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Towards sustainable urban development: Traffic generation at food superstores in the UK

Research output: Chapter in Book/Report/Conference proceedingConference contribution

In the light of increasing concern over home-shopping traffic growth generated by food superstores in the UK and elsewhere and their possible role in reinforcing a 'food desert' effect, this study introduces an empirical framework to help underpin subsequent policy decisions. A trip attraction model is estimated by ordinary least squares (OLS) for food superstores in the UK using a composite dataset constructed from data from the UK Census of Population, the UK National Online Manpower Information System (NOMIS), and the Trip Rate Information Computer System (TRIGS). It is found that traffic to a given food superstore, other things being equal, increases with car ownership, parking provision, retail floor space, distance to the nearest competitor and, perhaps surprisingly, increased public transport provision. The latter effect is discussed in the light of a possible explanation linked to the 'food deserts' debate, along with the associated implications for effective (inner-urban) sustainable development. Increases in household size are found to be associated with a fall in vehicle traffic to a site, due to household economies of scope and scale, which may also perpetuate use of less sustainable modes of transport.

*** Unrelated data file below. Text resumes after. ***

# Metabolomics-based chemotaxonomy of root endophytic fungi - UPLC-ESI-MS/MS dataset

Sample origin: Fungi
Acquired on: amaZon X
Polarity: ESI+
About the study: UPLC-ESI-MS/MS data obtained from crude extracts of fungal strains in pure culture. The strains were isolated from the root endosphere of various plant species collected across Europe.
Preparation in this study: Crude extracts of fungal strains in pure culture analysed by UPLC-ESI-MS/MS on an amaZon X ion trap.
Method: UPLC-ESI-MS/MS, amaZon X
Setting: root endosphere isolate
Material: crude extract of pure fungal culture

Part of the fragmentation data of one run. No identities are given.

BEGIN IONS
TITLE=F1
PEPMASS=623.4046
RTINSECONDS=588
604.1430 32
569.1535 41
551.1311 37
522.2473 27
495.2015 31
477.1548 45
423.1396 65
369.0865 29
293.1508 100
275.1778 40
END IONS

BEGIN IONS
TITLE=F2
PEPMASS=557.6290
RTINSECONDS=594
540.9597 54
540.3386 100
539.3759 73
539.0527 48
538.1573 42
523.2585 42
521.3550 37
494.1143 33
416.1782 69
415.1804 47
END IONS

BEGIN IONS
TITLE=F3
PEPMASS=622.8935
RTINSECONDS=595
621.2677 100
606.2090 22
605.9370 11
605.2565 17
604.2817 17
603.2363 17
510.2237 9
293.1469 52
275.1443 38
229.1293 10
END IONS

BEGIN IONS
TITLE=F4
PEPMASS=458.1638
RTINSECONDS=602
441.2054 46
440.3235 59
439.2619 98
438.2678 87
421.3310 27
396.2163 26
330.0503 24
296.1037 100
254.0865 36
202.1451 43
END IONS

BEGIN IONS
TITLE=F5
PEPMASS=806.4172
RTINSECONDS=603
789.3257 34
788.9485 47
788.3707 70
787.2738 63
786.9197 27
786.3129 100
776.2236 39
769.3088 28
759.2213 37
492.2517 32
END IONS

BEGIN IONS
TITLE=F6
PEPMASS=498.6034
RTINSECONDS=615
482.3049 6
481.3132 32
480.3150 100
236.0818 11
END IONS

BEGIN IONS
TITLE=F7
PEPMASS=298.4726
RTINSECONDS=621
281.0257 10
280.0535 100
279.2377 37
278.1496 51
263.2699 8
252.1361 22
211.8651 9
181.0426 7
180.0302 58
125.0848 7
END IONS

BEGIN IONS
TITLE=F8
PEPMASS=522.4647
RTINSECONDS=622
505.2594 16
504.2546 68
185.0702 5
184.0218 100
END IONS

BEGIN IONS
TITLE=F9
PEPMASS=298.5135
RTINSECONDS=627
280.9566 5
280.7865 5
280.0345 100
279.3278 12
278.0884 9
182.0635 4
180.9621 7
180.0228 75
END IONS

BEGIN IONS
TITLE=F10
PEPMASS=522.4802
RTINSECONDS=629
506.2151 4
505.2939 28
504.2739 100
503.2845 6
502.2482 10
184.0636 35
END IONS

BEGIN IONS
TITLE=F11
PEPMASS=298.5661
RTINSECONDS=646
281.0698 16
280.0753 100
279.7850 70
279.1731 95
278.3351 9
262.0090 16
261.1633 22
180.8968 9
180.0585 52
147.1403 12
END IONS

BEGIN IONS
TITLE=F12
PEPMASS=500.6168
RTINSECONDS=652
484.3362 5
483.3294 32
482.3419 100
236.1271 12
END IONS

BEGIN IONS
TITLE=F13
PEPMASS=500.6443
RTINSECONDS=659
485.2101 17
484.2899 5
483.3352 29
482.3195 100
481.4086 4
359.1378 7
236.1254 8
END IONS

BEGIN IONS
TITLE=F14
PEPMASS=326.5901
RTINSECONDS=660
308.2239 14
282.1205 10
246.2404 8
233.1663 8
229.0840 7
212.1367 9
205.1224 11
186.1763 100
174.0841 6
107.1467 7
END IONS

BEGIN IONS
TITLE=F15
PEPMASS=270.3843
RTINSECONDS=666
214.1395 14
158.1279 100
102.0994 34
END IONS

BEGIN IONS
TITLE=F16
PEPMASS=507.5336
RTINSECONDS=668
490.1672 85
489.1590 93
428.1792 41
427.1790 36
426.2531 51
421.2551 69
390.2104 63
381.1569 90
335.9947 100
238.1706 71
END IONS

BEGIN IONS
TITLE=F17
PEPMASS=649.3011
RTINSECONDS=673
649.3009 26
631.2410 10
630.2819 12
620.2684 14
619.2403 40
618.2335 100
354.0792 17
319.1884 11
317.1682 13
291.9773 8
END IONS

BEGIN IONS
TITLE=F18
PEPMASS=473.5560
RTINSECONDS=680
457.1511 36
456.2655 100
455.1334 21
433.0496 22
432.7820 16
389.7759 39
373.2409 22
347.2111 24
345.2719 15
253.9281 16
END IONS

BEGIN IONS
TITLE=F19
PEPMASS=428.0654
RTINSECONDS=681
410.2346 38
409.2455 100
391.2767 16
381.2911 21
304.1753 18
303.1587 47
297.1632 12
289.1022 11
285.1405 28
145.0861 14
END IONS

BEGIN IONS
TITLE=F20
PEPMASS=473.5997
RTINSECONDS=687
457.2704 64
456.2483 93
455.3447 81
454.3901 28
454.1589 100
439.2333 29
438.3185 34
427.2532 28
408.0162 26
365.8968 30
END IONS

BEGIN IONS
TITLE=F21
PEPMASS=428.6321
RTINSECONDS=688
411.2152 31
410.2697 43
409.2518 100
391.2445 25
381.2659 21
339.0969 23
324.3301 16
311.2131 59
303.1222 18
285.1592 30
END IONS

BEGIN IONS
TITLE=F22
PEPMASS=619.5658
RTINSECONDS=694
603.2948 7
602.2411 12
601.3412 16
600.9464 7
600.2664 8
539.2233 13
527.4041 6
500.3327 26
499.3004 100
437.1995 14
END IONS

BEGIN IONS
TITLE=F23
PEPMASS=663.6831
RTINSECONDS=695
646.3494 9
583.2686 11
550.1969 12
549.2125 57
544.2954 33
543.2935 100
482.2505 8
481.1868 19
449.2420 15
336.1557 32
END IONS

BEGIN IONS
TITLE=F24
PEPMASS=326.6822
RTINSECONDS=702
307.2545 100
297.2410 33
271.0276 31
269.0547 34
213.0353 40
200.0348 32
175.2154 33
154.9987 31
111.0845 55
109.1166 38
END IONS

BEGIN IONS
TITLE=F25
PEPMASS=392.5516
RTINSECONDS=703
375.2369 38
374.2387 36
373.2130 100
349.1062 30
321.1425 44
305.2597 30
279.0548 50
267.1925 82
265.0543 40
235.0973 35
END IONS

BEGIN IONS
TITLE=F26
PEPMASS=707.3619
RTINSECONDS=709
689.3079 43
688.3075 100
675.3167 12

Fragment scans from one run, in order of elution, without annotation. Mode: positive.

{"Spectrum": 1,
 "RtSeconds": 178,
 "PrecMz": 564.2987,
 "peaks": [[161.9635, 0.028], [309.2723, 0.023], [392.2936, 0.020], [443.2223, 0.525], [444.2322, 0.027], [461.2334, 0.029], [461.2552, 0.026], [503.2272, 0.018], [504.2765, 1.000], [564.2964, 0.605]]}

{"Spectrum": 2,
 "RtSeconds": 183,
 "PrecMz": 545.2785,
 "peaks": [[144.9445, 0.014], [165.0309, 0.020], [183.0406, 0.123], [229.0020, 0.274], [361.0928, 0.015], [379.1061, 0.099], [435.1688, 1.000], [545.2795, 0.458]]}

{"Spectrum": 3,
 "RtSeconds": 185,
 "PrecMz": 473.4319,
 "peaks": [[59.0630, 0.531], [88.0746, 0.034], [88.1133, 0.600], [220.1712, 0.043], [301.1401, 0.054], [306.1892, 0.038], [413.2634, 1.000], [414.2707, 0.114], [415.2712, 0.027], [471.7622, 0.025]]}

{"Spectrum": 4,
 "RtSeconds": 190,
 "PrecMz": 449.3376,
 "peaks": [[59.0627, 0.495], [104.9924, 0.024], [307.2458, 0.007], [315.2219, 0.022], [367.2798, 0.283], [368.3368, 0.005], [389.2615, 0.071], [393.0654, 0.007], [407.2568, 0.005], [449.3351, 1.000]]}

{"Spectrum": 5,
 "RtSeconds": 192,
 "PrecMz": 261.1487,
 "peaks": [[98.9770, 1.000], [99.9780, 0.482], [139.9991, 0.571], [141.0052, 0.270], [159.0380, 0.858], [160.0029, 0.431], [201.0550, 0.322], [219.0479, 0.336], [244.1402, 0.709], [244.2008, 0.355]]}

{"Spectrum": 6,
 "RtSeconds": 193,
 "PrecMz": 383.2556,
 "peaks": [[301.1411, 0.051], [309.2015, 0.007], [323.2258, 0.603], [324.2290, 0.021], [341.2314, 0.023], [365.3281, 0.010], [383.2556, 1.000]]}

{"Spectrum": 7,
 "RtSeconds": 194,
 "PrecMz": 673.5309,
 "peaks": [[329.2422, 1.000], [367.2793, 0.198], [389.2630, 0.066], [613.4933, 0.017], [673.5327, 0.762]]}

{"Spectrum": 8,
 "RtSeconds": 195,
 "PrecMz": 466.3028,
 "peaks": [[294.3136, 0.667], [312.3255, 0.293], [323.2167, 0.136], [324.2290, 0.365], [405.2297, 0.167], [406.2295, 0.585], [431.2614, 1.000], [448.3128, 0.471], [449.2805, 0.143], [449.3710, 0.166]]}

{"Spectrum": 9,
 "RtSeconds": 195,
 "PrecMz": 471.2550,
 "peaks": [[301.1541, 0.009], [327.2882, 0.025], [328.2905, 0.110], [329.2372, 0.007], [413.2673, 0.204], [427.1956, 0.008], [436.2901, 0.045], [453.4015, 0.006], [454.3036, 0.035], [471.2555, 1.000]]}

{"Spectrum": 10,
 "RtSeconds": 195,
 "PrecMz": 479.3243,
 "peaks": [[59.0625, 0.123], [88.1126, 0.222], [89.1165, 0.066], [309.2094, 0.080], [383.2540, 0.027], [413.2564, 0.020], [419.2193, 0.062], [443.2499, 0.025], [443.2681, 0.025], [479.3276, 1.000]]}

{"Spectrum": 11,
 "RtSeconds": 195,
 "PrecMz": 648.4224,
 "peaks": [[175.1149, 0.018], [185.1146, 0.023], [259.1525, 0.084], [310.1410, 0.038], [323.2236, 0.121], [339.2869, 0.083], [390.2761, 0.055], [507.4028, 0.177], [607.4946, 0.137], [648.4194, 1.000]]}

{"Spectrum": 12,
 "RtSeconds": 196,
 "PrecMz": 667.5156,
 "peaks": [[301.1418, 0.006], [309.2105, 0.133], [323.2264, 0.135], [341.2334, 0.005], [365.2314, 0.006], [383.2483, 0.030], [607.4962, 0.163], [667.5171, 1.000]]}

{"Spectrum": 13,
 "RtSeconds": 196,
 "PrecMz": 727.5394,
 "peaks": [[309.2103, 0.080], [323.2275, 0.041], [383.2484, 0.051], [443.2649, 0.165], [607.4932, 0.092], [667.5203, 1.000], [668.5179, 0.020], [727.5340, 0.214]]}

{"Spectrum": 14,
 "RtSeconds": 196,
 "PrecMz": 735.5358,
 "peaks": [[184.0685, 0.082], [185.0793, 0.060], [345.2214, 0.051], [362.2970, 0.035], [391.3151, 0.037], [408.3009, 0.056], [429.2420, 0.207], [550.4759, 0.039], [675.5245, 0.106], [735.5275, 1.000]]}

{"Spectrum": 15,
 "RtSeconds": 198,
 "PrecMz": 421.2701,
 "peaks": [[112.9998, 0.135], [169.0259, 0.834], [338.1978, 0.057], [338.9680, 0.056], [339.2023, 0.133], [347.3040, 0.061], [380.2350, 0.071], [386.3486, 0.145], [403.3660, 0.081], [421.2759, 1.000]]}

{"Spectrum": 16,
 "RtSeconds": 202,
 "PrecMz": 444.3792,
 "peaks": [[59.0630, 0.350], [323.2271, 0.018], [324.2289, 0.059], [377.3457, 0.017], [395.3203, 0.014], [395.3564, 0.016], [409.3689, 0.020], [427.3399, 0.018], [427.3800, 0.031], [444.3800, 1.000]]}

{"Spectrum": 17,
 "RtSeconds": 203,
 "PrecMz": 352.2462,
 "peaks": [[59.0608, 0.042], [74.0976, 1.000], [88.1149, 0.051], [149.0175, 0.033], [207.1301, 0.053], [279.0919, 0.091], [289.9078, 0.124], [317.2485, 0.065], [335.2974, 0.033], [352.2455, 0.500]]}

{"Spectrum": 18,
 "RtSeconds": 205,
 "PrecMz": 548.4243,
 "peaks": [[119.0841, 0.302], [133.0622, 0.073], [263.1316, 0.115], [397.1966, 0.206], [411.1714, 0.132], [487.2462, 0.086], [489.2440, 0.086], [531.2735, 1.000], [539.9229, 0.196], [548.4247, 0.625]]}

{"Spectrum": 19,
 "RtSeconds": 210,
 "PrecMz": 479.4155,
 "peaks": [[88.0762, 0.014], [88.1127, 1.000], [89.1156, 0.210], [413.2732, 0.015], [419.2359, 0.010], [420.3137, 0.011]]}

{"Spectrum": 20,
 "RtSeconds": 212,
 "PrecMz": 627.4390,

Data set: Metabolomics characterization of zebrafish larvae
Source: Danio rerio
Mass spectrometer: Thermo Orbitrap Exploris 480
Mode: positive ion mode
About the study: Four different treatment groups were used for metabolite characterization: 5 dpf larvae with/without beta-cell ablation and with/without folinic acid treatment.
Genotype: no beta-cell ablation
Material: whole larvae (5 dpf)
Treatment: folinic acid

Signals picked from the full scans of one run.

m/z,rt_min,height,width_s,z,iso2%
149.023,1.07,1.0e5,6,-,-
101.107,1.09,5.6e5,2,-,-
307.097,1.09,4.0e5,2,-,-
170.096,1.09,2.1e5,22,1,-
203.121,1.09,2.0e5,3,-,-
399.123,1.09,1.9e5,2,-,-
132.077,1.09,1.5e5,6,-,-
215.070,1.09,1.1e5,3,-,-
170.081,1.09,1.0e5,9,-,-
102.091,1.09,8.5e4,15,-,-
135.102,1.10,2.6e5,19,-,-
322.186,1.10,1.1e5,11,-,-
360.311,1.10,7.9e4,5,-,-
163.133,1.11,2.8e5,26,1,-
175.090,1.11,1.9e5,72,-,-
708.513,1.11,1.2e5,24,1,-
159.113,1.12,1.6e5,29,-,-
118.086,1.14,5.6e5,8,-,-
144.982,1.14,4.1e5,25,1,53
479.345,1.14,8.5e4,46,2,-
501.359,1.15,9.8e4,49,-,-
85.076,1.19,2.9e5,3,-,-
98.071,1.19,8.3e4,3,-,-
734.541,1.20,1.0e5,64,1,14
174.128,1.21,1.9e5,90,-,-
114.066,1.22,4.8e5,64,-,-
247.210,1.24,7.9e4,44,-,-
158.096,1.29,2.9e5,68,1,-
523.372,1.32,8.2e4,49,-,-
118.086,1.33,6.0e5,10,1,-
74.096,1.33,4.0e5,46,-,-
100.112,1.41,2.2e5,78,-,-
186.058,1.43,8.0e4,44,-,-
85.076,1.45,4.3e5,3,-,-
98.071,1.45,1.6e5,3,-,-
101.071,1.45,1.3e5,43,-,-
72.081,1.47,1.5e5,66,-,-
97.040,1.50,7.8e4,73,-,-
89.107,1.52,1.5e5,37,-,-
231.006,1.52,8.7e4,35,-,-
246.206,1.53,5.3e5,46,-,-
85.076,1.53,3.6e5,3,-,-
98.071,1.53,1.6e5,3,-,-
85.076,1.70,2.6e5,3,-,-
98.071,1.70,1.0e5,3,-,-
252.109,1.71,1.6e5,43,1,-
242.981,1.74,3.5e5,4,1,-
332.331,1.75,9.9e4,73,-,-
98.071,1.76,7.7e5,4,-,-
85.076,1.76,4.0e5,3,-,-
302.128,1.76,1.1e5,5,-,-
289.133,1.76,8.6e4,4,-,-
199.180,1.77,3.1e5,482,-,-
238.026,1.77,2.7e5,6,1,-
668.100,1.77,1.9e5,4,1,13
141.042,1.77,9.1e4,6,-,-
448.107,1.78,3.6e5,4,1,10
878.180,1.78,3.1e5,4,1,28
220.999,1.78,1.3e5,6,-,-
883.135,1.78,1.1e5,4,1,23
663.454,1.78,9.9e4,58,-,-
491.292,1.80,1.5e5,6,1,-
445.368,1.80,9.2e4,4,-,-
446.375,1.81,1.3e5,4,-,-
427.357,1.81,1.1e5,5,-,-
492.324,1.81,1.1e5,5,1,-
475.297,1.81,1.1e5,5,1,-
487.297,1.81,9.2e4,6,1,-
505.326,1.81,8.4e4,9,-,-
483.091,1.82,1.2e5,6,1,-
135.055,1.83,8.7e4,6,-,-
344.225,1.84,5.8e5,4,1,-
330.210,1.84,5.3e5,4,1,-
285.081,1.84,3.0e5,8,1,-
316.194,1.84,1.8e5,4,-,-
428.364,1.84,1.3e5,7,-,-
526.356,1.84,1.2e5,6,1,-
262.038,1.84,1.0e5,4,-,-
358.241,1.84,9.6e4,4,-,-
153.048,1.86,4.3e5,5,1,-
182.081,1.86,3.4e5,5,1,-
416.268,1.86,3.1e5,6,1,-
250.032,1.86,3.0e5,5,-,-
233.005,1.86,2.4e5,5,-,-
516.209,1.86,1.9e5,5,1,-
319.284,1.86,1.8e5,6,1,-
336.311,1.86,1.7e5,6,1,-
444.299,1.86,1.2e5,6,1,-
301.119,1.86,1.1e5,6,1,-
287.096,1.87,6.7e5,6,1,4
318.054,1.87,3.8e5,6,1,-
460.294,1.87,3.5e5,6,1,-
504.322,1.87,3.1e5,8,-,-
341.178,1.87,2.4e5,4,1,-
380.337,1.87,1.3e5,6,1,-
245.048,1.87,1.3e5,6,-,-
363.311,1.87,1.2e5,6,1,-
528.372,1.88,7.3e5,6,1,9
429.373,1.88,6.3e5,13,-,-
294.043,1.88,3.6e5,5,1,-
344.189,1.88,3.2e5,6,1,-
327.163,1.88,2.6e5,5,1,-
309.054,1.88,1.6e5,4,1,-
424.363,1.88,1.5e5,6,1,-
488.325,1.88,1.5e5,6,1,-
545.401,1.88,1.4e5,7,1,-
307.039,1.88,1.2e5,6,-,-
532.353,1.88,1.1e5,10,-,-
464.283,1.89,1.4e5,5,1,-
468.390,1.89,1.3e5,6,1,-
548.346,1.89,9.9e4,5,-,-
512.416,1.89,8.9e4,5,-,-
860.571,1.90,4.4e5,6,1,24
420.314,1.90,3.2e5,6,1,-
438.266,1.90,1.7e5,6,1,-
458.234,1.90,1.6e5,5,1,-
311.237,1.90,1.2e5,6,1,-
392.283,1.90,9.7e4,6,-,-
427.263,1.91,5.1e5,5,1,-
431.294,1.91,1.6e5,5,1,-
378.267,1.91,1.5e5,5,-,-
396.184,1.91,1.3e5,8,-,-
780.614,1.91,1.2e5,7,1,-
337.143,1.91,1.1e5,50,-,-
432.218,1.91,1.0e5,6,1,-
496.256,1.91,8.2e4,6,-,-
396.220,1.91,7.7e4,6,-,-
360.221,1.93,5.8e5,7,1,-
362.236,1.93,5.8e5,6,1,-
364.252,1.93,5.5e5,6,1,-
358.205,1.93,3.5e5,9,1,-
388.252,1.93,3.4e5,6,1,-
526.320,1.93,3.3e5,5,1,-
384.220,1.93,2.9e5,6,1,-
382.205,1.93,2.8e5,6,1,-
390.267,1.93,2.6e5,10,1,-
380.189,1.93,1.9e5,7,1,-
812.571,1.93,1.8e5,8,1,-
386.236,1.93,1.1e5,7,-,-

Original languageEnglish
Title of host publicationUrban Transport XII
Subtitle of host publicationUrban Transport and the Environment in the 21st Century
Number of pages10
Publication statusPublished - 2006
Event12th International Conference on Urban Transport and the Environment in the 21st Century - Prague, Czech Republic
Duration: 12 Jul 200614 Jul 2006
Conference number: UT06


Conference12th International Conference on Urban Transport and the Environment in the 21st Century
Abbreviated titleURBAN TRANSPORT 2006
CountryCzech Republic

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